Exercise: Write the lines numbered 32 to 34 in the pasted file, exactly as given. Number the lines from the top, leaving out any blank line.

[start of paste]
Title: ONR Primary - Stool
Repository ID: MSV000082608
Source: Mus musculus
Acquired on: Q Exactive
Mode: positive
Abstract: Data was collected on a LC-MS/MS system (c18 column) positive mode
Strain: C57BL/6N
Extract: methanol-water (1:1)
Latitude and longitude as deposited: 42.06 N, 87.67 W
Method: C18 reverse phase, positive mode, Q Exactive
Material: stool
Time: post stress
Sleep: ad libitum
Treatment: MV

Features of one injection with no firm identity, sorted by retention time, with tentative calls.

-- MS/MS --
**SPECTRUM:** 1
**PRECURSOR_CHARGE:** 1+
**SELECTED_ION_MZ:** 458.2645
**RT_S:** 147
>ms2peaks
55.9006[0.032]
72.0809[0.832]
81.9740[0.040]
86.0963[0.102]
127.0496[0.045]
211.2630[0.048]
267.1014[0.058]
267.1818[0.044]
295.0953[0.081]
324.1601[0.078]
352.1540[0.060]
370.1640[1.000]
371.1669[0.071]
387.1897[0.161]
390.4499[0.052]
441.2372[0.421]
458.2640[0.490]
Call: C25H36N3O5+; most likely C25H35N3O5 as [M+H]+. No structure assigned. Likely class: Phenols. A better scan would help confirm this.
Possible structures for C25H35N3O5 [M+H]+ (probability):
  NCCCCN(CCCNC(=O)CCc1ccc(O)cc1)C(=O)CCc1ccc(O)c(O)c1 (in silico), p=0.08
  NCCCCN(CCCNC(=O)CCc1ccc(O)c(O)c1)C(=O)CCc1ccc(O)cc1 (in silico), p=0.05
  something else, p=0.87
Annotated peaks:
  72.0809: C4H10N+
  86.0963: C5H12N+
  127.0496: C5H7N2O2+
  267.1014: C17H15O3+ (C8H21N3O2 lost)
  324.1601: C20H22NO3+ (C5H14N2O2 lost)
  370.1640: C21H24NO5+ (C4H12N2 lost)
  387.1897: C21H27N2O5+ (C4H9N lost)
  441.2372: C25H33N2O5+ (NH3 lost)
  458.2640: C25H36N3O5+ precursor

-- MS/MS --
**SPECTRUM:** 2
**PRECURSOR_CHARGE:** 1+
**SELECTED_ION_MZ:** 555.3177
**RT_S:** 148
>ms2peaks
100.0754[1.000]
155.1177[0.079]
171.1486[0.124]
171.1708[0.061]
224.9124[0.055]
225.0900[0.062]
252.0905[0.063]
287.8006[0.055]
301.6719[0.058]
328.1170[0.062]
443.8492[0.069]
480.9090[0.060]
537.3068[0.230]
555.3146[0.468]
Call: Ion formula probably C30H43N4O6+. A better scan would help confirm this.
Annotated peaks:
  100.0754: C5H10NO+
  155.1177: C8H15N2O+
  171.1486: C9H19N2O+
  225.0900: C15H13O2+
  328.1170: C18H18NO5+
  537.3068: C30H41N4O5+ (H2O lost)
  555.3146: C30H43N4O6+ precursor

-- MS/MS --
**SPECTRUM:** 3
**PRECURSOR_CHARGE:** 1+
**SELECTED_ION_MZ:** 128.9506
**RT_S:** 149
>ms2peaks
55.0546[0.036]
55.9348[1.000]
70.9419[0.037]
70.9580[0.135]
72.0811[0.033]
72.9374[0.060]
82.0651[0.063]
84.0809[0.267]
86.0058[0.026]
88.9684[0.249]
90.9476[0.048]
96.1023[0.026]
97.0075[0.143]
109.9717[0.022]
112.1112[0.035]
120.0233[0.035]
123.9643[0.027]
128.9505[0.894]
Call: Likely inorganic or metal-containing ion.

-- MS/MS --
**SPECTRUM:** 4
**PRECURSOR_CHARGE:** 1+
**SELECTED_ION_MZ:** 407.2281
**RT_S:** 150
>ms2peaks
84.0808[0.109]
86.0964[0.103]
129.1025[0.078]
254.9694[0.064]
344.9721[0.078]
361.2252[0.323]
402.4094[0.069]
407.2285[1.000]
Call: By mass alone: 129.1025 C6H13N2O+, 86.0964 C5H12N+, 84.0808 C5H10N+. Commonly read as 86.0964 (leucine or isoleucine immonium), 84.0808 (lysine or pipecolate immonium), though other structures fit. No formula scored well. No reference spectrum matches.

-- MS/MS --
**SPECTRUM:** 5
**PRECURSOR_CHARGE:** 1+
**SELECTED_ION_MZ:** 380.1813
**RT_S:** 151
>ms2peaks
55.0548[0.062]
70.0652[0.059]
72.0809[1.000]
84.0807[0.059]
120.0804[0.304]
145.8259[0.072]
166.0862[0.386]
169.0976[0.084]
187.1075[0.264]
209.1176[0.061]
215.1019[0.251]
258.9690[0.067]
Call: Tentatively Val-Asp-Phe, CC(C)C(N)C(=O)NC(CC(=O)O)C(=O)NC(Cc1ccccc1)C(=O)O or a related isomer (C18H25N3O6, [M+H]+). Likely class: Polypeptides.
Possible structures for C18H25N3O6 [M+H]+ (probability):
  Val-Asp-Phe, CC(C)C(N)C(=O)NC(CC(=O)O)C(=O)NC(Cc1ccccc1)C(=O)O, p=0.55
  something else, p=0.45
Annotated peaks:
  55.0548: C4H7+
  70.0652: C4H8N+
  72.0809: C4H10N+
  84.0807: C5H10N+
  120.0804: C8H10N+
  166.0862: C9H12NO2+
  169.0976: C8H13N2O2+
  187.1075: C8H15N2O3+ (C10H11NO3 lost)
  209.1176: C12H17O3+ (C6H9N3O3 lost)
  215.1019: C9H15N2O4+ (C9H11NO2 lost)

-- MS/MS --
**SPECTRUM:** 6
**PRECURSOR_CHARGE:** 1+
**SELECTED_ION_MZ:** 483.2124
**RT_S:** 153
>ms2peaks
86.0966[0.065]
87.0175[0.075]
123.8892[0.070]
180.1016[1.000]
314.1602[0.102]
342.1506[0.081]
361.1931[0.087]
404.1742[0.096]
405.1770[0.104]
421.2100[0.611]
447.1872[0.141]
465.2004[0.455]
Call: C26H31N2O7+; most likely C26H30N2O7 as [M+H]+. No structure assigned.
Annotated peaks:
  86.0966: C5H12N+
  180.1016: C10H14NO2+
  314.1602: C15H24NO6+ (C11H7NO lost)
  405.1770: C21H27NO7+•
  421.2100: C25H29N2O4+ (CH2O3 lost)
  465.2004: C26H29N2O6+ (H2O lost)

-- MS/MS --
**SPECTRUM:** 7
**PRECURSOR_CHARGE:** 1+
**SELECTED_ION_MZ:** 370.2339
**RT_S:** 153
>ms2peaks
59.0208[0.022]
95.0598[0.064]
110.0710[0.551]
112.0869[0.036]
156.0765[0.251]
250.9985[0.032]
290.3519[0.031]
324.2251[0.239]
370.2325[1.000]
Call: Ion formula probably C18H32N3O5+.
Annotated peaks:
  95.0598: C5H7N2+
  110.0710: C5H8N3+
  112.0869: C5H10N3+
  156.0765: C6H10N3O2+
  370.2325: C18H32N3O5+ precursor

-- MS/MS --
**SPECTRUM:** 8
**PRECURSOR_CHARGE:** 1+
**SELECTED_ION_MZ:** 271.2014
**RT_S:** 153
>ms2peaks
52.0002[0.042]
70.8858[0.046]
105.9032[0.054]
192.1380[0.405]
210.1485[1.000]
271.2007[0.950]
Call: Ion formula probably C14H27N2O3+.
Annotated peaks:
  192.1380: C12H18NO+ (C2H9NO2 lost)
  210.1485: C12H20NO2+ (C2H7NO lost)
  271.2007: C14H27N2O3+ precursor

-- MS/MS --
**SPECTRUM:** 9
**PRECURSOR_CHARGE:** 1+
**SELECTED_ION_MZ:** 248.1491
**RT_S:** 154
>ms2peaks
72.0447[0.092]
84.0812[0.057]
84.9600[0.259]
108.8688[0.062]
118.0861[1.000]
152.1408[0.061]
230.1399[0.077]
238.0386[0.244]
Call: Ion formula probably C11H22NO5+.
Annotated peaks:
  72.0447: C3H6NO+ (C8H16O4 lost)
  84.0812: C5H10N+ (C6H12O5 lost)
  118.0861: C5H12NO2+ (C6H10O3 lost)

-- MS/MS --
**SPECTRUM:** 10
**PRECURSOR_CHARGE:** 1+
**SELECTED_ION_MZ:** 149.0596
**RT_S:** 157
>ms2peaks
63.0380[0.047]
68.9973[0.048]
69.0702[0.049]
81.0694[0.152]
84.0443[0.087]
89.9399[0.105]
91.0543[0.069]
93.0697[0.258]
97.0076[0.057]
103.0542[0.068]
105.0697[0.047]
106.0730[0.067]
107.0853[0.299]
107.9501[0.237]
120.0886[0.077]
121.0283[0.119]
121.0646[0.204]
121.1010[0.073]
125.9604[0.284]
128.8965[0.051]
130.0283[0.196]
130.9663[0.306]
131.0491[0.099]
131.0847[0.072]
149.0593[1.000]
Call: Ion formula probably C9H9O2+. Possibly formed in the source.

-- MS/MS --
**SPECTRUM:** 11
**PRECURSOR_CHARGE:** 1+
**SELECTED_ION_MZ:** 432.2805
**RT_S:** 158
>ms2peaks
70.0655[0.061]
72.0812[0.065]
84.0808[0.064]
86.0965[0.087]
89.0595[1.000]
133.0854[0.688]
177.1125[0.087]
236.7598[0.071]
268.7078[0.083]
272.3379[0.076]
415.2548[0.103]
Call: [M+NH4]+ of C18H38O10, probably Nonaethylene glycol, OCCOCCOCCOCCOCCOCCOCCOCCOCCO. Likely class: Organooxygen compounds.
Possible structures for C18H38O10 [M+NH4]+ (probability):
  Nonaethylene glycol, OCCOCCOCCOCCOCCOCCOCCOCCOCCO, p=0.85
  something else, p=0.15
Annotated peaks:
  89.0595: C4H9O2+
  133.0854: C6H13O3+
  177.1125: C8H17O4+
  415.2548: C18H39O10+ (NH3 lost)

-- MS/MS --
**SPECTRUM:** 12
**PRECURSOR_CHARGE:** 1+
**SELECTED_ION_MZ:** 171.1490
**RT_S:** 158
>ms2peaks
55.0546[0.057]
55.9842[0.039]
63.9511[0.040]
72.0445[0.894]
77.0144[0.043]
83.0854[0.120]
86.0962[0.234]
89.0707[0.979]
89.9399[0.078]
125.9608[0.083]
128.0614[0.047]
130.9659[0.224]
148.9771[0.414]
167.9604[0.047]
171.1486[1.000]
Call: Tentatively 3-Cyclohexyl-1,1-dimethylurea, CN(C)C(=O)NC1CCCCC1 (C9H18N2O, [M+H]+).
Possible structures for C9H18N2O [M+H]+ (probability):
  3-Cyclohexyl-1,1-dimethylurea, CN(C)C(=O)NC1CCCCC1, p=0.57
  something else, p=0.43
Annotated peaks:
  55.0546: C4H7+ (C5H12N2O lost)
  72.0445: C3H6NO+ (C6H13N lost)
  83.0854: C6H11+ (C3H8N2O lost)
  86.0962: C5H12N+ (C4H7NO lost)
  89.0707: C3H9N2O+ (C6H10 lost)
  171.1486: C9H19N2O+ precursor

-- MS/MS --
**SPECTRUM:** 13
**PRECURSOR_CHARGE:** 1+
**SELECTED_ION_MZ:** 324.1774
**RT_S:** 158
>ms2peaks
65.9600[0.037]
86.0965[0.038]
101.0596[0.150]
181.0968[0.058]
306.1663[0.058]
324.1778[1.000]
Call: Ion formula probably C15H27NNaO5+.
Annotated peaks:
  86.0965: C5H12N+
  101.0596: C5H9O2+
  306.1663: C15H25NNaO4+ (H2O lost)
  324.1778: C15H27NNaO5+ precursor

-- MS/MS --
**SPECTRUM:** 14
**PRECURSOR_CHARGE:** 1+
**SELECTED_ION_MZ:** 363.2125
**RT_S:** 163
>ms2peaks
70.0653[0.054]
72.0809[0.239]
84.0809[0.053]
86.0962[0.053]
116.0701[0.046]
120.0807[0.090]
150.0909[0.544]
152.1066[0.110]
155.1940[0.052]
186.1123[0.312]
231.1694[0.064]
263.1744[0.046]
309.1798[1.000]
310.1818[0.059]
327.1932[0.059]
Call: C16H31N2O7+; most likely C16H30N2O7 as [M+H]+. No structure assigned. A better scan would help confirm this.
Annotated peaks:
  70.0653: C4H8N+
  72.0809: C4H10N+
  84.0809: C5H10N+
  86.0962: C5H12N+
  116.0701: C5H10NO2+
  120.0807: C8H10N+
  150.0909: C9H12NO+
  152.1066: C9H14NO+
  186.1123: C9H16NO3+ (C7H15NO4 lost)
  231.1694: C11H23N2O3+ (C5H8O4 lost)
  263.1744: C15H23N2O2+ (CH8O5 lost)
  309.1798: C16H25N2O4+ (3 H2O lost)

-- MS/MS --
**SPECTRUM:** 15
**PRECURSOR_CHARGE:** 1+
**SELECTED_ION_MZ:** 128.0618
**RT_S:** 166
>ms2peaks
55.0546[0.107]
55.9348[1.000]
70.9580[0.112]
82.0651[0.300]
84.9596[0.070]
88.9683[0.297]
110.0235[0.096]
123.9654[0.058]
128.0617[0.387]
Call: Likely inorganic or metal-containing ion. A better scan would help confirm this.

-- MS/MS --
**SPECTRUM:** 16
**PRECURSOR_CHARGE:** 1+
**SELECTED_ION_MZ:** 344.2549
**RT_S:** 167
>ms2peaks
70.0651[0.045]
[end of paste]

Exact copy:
352.1540[0.060]
370.1640[1.000]
371.1669[0.071]